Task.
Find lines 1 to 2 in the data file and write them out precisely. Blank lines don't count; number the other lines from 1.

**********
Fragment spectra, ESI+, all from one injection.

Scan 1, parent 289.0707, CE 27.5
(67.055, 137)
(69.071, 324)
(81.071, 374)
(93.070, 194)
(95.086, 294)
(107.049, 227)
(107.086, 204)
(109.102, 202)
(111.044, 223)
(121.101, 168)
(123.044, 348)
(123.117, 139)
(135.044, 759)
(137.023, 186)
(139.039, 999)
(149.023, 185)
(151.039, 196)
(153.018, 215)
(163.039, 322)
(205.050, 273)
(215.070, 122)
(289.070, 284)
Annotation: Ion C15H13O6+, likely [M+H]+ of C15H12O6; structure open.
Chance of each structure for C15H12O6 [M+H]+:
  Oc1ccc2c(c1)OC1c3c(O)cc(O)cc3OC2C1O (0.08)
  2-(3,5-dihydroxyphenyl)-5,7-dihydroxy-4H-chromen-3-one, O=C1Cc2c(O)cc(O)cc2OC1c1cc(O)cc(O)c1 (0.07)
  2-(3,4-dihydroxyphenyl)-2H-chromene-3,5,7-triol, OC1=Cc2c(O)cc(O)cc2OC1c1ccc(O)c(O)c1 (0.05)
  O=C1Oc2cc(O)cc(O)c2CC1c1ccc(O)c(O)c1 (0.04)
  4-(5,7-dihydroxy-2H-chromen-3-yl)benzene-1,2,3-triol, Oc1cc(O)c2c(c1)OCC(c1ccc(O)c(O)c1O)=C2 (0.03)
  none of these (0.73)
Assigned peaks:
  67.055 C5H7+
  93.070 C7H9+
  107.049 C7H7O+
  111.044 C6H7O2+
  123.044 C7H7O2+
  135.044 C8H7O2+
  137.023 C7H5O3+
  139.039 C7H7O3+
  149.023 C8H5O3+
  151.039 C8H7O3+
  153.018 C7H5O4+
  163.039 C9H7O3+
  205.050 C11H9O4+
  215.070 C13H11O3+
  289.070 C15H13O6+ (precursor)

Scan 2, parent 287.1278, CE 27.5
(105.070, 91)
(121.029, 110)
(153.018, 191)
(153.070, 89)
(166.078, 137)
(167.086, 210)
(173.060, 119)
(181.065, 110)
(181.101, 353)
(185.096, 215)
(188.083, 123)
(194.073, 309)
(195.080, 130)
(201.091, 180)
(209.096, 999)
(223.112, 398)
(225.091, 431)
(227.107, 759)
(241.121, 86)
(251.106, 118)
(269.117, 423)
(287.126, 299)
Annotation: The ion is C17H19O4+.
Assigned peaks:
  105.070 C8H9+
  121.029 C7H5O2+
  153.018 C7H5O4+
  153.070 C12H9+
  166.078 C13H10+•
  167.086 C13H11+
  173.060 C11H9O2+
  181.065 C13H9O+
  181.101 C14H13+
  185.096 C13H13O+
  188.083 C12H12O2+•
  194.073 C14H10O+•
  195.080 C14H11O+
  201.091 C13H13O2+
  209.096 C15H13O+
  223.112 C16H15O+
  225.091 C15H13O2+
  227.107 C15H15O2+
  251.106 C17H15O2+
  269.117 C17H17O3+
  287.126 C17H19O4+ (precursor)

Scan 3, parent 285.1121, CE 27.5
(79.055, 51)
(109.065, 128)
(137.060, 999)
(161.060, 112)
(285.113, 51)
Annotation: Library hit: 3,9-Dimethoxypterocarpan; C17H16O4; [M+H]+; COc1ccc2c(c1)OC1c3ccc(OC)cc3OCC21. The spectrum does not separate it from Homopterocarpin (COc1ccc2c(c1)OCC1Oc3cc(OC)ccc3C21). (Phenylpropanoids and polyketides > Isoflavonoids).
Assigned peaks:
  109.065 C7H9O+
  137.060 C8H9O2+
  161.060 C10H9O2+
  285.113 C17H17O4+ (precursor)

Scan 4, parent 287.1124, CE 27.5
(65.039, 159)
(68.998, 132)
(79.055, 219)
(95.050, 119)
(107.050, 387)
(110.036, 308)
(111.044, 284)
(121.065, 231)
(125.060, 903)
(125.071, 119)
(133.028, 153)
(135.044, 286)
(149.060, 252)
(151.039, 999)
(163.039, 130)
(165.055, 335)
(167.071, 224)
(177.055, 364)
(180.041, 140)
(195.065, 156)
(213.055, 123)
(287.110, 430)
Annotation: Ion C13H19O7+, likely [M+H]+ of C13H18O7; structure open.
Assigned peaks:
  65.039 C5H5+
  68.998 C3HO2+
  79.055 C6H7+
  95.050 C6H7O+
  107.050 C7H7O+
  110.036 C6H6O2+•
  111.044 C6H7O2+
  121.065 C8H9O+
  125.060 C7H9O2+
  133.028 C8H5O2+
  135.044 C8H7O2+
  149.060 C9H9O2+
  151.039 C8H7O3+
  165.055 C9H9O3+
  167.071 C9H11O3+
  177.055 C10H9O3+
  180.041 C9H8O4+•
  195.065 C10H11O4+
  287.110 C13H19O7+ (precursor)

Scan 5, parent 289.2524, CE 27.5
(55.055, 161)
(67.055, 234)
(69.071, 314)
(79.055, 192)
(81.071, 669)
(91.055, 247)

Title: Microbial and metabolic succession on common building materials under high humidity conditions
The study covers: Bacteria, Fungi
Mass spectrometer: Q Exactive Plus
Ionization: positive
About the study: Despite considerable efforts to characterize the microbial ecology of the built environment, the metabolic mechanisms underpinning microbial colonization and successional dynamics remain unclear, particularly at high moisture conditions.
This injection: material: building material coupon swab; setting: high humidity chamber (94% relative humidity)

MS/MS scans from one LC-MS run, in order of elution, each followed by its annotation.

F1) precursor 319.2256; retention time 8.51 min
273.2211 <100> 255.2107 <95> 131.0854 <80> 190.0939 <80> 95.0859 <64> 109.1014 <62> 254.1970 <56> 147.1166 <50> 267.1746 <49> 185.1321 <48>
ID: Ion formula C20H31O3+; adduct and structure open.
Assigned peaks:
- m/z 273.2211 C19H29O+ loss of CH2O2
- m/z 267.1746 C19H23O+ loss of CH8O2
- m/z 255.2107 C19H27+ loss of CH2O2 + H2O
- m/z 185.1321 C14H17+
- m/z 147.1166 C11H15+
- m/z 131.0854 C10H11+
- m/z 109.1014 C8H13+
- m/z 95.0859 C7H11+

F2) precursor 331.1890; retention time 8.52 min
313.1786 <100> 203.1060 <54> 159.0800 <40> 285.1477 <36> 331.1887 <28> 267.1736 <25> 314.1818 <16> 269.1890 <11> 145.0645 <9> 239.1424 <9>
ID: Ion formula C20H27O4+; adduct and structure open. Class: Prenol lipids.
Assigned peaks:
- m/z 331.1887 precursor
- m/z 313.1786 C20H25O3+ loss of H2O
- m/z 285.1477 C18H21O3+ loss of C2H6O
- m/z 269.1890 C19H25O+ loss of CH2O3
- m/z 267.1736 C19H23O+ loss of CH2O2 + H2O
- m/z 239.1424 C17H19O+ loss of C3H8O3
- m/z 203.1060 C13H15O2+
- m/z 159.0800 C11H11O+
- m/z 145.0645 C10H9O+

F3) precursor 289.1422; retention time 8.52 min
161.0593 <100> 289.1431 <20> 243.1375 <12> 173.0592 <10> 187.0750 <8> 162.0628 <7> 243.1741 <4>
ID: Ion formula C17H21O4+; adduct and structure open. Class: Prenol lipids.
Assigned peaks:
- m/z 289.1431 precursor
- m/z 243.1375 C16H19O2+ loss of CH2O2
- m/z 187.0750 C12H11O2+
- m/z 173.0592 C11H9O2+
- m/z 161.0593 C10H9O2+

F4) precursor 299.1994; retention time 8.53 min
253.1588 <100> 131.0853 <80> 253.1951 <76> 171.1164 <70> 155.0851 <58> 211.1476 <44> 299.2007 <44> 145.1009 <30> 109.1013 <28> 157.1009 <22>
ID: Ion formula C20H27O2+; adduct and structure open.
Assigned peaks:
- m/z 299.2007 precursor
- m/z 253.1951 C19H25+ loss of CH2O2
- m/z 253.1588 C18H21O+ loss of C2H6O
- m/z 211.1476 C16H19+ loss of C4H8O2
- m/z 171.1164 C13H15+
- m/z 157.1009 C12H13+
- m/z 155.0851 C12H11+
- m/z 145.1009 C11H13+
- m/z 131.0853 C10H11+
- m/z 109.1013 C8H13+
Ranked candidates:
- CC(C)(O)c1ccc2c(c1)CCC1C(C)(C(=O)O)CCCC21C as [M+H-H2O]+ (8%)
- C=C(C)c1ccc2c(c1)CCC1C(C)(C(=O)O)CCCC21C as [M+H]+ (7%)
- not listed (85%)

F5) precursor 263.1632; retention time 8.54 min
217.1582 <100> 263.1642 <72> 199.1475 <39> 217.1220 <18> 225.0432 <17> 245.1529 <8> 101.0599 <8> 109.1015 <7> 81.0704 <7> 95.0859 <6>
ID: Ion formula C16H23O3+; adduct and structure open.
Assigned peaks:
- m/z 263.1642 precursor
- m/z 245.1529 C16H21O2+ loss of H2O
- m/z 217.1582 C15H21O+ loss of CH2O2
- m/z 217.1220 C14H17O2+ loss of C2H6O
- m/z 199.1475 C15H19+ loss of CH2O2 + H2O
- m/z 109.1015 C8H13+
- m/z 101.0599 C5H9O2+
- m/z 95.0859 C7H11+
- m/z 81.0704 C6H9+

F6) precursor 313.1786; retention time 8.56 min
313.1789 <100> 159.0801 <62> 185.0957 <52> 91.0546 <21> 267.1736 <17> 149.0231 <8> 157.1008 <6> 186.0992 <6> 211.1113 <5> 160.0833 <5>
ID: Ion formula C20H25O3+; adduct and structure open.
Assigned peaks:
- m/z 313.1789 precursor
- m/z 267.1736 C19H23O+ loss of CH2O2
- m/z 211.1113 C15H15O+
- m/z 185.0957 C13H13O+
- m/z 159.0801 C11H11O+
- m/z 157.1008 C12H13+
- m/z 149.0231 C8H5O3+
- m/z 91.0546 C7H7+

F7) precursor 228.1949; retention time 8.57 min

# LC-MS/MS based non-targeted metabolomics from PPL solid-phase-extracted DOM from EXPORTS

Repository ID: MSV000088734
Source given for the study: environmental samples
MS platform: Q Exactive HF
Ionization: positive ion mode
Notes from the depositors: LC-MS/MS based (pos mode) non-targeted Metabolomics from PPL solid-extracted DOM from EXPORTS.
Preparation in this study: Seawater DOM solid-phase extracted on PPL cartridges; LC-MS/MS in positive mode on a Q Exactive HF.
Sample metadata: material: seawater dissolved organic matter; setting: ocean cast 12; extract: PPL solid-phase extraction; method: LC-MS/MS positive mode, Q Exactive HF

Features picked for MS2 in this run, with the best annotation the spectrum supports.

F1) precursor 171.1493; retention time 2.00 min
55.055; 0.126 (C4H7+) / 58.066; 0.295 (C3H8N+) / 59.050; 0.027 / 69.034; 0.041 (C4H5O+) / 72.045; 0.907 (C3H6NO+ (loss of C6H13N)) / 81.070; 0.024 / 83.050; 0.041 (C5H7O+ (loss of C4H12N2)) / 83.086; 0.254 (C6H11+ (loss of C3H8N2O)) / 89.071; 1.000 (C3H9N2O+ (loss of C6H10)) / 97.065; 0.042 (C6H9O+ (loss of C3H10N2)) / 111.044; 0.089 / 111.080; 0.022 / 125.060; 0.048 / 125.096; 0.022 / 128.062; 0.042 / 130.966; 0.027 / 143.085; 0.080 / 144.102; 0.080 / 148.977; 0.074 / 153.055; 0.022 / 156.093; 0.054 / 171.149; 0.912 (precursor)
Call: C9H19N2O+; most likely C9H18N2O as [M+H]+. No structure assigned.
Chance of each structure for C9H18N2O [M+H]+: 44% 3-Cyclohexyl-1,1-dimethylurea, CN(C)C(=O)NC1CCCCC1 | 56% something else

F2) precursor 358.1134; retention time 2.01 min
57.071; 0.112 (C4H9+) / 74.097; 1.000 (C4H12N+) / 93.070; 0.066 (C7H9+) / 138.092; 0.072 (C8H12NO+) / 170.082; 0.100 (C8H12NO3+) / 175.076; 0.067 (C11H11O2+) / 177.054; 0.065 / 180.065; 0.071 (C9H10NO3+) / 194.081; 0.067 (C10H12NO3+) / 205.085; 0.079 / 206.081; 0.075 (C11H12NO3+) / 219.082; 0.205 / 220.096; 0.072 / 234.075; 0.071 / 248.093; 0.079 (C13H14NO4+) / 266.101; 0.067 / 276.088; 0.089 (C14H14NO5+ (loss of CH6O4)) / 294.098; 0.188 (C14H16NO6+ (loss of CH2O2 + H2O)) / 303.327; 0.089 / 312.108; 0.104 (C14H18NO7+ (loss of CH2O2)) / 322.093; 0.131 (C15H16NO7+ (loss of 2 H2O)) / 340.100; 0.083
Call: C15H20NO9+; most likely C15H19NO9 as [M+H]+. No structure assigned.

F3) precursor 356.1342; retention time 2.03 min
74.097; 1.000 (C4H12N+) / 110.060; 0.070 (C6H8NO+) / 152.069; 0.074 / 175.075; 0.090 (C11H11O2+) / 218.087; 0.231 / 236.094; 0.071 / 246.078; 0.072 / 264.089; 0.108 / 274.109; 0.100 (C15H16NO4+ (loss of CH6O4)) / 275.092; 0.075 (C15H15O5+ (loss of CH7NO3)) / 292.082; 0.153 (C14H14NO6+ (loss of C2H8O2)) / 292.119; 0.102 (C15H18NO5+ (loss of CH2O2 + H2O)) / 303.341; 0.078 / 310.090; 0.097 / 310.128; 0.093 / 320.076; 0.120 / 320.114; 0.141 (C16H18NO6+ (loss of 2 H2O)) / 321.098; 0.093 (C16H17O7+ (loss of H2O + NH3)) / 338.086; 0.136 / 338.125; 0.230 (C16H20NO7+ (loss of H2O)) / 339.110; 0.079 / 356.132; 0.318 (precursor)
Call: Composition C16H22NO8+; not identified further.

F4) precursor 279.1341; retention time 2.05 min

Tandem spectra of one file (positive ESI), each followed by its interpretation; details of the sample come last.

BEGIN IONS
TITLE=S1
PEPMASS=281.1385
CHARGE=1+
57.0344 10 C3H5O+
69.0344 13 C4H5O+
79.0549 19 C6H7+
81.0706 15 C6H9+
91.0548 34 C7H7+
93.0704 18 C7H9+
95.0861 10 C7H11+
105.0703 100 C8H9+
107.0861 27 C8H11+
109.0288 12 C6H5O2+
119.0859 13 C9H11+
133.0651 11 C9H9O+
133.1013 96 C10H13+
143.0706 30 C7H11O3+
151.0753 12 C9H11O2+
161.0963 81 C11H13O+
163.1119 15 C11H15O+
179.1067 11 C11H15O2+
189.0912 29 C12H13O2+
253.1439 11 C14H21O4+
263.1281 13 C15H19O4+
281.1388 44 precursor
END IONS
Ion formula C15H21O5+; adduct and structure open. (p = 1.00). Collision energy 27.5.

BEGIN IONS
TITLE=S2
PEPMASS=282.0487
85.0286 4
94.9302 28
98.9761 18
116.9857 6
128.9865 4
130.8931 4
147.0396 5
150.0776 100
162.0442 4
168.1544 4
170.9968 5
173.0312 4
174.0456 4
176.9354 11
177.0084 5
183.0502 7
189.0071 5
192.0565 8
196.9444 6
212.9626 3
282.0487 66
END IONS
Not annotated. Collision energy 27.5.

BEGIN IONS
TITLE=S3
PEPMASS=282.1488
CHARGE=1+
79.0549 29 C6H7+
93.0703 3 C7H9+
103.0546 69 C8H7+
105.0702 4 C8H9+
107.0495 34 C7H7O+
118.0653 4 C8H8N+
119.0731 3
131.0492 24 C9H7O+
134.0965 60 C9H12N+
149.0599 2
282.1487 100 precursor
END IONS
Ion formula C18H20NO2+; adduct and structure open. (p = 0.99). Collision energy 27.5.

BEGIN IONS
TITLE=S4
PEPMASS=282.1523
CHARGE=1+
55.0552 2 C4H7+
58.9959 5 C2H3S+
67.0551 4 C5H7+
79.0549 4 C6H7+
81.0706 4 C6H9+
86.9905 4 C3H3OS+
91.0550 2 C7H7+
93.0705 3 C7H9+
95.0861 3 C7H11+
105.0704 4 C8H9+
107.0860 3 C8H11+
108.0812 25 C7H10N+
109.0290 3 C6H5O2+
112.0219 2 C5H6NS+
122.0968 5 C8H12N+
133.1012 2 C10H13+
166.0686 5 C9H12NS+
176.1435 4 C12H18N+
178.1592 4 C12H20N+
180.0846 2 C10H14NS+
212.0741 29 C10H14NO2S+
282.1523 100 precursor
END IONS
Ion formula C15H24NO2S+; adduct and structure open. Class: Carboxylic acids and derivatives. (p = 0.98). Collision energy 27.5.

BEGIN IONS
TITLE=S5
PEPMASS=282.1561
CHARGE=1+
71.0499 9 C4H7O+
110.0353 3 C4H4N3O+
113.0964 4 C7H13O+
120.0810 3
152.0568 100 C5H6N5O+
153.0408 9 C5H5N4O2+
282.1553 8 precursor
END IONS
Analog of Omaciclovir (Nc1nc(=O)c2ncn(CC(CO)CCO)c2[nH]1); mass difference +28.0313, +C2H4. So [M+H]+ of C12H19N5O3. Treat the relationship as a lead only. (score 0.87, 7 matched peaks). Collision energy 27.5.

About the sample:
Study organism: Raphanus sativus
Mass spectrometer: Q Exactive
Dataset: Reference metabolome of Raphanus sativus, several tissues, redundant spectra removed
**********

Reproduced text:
Fragment spectra, ESI+, all from one injection.

Scan 1, parent 289.0707, CE 27.5